Saturday, November 14, 2020

The Lost Pianos of Siberia - a review

The Lost Pianos of Siberia

By Sophy Roberts

Grove Press, 2020


The Lost Pianos of Siberia is nonfiction with epic proportions. Spurred by a request from a Mongolian pianist and a dated photo of a piano outdoors in Siberia, British author Sophy Roberts embarked on a quest to find pianos in Siberia and document their provenance. Each of her artfully crafted sentences begs further thought or investigation—but on she goes, searching for pianos, while unearthing cultural, historical, artistic, political, and architectural details that captivate the mind. Just to consider the difficulty in transporting pianos across the frozen permafrost of Siberia in previous centuries is to bear witness to its people's love and appreciation of music. Consider that Tsar Nicholas and the entire Romanov family were transported from Moscow to Siberia, over one thousand miles, for execution, and yet, their piano was brought with them. During WWII, a later generation of Russians risked life and limb to save the Romanov's piano. Siberia's is an immensity of space, time, and misery—but also of music and endurance. To read this book and not pine to see Siberia will be a harder feat than finding the lost pianos of Siberia. 


Some facts about Siberia:
  • It comprises more than 55% of Russia's total size
  • It is roughly equal to the size of Canada
  • Its Lake Baikal is the deepest freshwater lake in the world and is about equal to the Netherlands in surface area


My copy of this book was provided by NetGalley.


Sunday, November 1, 2020

Every Second - a review

Below is my review as it appeared in the May, 2020 issue of School Library Journal.

 Every Second

By Bruno Gilbert

What on Earth Publishing

Gr 1–5—What happens in one second? More than one would think. Though a substantial 56 pages, the book consists primarily of two sentences. The narrative begins, "Every second, around the world 1 wedding is celebrated…" and continues until the summation sentence. Intriguing statistics about our world are interspersed throughout. The facts initially seem random, but they follow a loose pattern. For example, following a series of facts related to human dietary habits, readers learn the volume of human excrement and household waste produced each second (20,300 and 23,300 pounds, respectively) and the relatively paltry amount of recycling and replanting that humans do. The cartoon-style illustrations are in color but use muted tones. Gibert depicts people in a variety of shades including blue; and as illustrative statistics, they are representative rather than emotive. On one page, sand swirls in the sky above an expansive desert dwarfing the blue silhouette of a person on camelback. The text reads, "11,500 pounds of sand, carried by the wind, leave the Sahara Desert." No artwork details are included, but the colors appear porous, evoking newsprint, sponge, or screen printing. VERDICT This book will amuse and enlighten young or casual readers; more thoughtful readers will appreciate its global perspective and many ideas to ponder.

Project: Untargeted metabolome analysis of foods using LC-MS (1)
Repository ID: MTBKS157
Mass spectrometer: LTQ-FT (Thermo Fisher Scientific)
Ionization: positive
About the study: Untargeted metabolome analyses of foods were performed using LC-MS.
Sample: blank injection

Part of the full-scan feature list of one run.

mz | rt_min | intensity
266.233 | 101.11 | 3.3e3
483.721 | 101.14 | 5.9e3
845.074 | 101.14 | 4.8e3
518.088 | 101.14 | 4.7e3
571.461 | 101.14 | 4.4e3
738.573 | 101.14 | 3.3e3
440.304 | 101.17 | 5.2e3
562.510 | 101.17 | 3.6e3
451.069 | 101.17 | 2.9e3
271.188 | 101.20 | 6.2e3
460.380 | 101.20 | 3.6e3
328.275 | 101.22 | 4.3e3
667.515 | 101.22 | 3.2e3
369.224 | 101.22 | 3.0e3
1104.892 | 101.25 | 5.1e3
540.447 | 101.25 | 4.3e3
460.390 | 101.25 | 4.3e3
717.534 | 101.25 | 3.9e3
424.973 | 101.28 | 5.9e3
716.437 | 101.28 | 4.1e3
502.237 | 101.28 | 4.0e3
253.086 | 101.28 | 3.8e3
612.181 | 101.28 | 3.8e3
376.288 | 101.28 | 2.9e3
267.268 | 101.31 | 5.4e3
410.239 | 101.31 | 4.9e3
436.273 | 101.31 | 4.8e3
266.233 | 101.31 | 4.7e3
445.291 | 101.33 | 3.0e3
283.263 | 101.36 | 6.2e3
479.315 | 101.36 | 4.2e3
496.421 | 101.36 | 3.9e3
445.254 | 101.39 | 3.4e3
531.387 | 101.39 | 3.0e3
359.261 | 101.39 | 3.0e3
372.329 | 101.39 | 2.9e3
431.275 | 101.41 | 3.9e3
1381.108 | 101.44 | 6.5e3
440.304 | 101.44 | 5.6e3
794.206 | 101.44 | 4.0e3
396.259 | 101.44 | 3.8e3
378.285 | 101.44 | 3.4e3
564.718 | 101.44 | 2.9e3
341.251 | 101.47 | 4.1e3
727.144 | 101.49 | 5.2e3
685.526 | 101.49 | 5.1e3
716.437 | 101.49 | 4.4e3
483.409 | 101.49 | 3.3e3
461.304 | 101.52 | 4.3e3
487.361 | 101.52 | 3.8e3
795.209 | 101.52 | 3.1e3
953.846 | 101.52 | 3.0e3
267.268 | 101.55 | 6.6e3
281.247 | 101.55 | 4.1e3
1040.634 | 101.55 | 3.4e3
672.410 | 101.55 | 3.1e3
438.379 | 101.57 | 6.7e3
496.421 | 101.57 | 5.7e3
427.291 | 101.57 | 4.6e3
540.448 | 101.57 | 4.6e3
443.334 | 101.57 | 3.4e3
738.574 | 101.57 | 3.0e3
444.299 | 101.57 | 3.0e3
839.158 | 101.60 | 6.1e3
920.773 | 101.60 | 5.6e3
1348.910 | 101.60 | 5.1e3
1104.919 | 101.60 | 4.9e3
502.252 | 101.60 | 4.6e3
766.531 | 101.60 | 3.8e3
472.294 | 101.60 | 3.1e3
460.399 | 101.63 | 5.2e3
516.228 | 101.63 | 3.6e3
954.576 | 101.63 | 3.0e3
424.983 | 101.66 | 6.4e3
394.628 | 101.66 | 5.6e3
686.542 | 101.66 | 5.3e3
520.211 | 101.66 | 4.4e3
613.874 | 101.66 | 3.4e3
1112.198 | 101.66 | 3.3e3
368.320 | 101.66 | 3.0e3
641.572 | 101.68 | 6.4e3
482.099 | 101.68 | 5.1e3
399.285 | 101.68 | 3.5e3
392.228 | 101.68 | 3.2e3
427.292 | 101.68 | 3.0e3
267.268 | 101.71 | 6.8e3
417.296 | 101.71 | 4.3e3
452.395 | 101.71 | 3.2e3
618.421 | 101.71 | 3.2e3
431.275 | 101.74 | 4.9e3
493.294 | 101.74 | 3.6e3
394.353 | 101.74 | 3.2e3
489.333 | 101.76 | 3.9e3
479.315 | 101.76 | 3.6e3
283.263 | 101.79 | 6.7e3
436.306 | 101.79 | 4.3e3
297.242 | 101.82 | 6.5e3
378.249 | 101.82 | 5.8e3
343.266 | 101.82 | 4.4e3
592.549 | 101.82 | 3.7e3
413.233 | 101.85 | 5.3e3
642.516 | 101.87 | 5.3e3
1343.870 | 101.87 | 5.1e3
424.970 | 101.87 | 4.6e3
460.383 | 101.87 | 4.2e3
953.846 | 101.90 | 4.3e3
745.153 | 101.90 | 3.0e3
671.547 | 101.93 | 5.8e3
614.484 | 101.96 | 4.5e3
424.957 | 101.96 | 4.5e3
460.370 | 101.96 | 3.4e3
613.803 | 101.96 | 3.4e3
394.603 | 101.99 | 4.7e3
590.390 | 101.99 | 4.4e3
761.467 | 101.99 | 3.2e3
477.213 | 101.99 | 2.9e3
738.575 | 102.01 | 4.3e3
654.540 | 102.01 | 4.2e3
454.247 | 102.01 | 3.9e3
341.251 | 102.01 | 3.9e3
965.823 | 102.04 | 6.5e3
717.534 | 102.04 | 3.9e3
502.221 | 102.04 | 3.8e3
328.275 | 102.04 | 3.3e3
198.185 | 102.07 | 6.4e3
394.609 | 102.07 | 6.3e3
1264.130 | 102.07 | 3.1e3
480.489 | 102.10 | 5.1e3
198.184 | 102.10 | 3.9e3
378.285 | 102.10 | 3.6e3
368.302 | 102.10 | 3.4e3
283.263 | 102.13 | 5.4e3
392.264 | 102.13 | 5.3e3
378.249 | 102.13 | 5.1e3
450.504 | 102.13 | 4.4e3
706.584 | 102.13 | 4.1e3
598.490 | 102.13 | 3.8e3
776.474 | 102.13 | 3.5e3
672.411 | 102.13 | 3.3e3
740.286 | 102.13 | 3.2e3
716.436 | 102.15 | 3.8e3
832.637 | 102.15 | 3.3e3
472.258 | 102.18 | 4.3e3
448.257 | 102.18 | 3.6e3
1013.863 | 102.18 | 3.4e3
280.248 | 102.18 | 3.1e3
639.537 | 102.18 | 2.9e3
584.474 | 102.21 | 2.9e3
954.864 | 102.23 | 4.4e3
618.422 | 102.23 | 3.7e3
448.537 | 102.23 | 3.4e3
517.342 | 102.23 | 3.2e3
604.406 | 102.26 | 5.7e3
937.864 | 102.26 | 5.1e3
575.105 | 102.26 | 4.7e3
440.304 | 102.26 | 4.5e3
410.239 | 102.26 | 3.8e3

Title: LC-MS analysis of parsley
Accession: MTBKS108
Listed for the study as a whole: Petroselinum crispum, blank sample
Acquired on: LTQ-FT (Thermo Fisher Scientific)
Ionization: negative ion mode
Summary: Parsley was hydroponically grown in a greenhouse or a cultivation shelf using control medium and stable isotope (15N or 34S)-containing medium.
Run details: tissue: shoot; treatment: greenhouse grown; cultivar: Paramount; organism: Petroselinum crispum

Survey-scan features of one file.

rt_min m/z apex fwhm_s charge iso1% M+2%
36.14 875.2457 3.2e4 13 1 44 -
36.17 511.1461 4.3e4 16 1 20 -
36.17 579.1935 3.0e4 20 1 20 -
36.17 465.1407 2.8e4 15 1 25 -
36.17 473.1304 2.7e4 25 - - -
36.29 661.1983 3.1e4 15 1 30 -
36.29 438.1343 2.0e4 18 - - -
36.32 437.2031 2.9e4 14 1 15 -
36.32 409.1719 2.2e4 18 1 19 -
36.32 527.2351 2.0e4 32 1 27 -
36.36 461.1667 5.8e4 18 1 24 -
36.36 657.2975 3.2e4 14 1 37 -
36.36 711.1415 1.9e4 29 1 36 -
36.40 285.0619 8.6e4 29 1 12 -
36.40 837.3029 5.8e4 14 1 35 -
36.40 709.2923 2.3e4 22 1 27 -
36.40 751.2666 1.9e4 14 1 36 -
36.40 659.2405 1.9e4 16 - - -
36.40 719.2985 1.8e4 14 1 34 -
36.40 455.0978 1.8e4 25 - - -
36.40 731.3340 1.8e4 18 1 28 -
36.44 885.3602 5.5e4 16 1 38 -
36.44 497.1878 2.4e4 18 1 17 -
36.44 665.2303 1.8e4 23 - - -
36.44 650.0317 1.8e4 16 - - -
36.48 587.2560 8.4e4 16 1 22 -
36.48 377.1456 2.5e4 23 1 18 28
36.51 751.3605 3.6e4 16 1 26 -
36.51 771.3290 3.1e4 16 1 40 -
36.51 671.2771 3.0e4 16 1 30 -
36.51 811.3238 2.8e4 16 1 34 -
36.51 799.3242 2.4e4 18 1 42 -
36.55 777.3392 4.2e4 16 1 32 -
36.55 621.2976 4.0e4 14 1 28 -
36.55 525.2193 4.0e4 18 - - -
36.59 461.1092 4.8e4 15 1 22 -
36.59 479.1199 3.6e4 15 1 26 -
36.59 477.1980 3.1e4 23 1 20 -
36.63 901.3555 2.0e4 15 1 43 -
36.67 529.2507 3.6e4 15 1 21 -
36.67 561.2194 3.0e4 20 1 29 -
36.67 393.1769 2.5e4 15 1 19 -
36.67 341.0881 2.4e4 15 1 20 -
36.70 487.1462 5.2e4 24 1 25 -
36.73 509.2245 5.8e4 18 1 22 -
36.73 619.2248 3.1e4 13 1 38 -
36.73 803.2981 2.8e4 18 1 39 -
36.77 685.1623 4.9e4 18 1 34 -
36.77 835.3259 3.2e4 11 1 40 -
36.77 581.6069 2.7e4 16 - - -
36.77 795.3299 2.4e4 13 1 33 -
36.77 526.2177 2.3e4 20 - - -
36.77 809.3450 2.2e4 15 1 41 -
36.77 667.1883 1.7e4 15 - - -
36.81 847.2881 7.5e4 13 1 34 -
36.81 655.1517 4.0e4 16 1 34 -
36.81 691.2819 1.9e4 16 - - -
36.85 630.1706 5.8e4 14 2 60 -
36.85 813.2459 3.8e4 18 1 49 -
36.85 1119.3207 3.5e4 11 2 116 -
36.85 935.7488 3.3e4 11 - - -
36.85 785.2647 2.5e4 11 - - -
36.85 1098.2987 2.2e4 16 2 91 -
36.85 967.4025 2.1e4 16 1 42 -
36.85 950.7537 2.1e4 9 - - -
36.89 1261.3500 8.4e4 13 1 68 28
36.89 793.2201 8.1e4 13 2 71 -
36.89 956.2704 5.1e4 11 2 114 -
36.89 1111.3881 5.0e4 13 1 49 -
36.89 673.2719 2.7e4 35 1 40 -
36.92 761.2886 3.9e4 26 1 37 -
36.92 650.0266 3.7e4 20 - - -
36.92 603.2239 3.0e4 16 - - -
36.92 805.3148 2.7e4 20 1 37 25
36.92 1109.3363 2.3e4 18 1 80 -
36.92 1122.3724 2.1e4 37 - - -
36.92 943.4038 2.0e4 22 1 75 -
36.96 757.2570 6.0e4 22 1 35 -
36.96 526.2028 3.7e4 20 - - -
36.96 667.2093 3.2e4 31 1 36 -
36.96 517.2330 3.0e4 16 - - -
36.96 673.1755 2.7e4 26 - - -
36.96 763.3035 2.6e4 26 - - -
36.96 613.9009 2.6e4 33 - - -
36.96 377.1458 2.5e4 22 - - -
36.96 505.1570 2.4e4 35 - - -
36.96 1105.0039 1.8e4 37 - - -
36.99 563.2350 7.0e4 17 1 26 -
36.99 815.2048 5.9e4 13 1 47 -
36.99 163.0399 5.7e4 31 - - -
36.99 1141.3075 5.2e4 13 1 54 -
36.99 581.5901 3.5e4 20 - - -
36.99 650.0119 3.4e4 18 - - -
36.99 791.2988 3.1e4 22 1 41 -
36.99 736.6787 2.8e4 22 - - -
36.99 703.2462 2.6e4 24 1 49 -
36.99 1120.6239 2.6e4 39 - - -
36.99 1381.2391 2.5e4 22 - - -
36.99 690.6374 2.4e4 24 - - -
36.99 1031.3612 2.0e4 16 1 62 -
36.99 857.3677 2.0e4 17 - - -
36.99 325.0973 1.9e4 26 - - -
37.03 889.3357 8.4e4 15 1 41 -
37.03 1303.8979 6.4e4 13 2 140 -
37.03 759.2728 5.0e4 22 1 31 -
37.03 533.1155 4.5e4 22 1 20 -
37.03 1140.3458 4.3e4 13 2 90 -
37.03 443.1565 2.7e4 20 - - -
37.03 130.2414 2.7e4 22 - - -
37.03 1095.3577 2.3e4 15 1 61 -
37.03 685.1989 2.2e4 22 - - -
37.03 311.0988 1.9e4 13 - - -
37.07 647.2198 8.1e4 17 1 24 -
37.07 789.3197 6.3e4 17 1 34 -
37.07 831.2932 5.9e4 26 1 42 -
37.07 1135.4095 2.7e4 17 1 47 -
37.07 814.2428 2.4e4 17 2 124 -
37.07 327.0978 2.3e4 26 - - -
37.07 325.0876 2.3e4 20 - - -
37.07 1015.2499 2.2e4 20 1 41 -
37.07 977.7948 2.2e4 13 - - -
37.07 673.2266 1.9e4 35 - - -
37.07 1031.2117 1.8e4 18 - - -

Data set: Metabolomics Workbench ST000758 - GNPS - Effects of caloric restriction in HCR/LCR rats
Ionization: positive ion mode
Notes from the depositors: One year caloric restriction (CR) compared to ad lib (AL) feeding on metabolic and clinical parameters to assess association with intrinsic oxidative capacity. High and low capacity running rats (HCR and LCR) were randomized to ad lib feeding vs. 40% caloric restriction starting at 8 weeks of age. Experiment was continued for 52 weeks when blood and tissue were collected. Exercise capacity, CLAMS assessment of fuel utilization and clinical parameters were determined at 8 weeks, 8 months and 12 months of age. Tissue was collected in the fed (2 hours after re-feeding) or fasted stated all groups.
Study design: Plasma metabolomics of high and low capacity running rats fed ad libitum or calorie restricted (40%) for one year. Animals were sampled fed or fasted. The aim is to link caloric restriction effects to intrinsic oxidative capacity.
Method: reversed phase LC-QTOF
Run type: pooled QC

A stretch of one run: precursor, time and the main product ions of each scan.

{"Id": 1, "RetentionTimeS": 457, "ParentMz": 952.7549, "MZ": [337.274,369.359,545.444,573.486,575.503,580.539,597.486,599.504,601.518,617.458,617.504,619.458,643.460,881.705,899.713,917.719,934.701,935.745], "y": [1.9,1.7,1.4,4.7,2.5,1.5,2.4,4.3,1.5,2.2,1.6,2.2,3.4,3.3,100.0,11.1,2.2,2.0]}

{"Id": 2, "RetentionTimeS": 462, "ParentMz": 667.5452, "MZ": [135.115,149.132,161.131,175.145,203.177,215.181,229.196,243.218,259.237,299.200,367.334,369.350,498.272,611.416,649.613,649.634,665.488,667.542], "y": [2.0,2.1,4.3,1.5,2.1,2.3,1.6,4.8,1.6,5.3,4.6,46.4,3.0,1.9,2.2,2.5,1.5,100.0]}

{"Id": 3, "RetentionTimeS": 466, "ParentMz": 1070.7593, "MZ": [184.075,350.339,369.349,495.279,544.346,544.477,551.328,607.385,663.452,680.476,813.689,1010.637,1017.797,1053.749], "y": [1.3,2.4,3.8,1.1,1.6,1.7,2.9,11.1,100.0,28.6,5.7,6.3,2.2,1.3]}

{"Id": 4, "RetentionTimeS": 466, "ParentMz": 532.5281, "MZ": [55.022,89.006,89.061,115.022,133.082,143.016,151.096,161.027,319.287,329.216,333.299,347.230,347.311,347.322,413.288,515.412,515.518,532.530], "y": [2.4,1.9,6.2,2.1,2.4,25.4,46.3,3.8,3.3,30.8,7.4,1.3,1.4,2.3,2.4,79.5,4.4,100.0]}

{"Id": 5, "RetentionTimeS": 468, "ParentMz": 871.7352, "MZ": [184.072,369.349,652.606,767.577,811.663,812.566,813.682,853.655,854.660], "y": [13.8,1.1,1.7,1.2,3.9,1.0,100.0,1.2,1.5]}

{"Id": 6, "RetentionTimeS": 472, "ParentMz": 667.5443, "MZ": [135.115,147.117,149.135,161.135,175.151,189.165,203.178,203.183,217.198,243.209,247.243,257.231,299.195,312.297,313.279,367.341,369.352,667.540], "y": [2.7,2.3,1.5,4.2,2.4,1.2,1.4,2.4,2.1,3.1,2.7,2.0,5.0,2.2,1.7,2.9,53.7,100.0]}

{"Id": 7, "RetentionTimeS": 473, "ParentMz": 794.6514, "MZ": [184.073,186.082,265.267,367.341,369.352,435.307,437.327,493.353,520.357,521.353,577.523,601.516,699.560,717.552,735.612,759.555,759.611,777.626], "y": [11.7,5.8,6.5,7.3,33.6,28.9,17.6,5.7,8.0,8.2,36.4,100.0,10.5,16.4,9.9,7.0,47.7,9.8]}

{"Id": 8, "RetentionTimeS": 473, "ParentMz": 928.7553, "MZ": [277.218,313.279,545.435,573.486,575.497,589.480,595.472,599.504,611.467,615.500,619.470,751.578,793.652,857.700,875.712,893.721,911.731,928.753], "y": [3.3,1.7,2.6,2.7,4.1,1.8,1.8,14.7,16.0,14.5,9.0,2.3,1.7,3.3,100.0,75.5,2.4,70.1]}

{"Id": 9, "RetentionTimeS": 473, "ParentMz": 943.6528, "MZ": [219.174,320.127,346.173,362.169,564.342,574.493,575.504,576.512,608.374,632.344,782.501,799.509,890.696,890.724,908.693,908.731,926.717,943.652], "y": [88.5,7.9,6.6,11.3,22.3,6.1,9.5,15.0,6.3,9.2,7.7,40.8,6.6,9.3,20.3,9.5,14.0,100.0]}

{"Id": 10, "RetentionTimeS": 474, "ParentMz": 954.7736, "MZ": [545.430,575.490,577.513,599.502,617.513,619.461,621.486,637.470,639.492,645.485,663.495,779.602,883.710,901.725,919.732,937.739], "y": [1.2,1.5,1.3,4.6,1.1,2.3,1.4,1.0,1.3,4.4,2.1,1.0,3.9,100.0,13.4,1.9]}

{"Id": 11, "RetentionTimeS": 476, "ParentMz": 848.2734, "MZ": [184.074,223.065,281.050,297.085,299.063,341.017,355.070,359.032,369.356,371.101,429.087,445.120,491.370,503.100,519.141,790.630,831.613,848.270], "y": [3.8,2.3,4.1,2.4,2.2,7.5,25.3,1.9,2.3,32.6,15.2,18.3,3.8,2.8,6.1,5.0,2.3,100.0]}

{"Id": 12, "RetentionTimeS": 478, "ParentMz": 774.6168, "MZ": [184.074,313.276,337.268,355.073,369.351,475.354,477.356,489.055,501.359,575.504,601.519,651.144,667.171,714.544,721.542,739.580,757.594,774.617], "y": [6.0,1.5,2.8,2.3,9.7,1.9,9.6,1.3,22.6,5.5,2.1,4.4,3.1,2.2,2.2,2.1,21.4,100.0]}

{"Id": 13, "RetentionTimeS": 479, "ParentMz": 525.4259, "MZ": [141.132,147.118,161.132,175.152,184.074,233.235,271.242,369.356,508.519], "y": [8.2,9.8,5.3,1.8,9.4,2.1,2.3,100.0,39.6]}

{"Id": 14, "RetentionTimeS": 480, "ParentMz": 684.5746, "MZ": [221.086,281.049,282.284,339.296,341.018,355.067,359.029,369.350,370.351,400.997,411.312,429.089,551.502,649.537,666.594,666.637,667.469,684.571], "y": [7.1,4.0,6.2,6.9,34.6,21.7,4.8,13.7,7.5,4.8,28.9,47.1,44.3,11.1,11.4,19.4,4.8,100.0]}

Reprinted with permission. COPYRIGHT 2020 Library Journals, LLC. A wholly owned subsidiary of Media Source, Inc. No redistribution permitted. 

My copy of Every Second was provided by the publisher.

Beneath the Waves - a review

As we read disturbing news accounts of dying manatees , environmental disasters caused by toxic waste, and ocean pollution on the scale of ...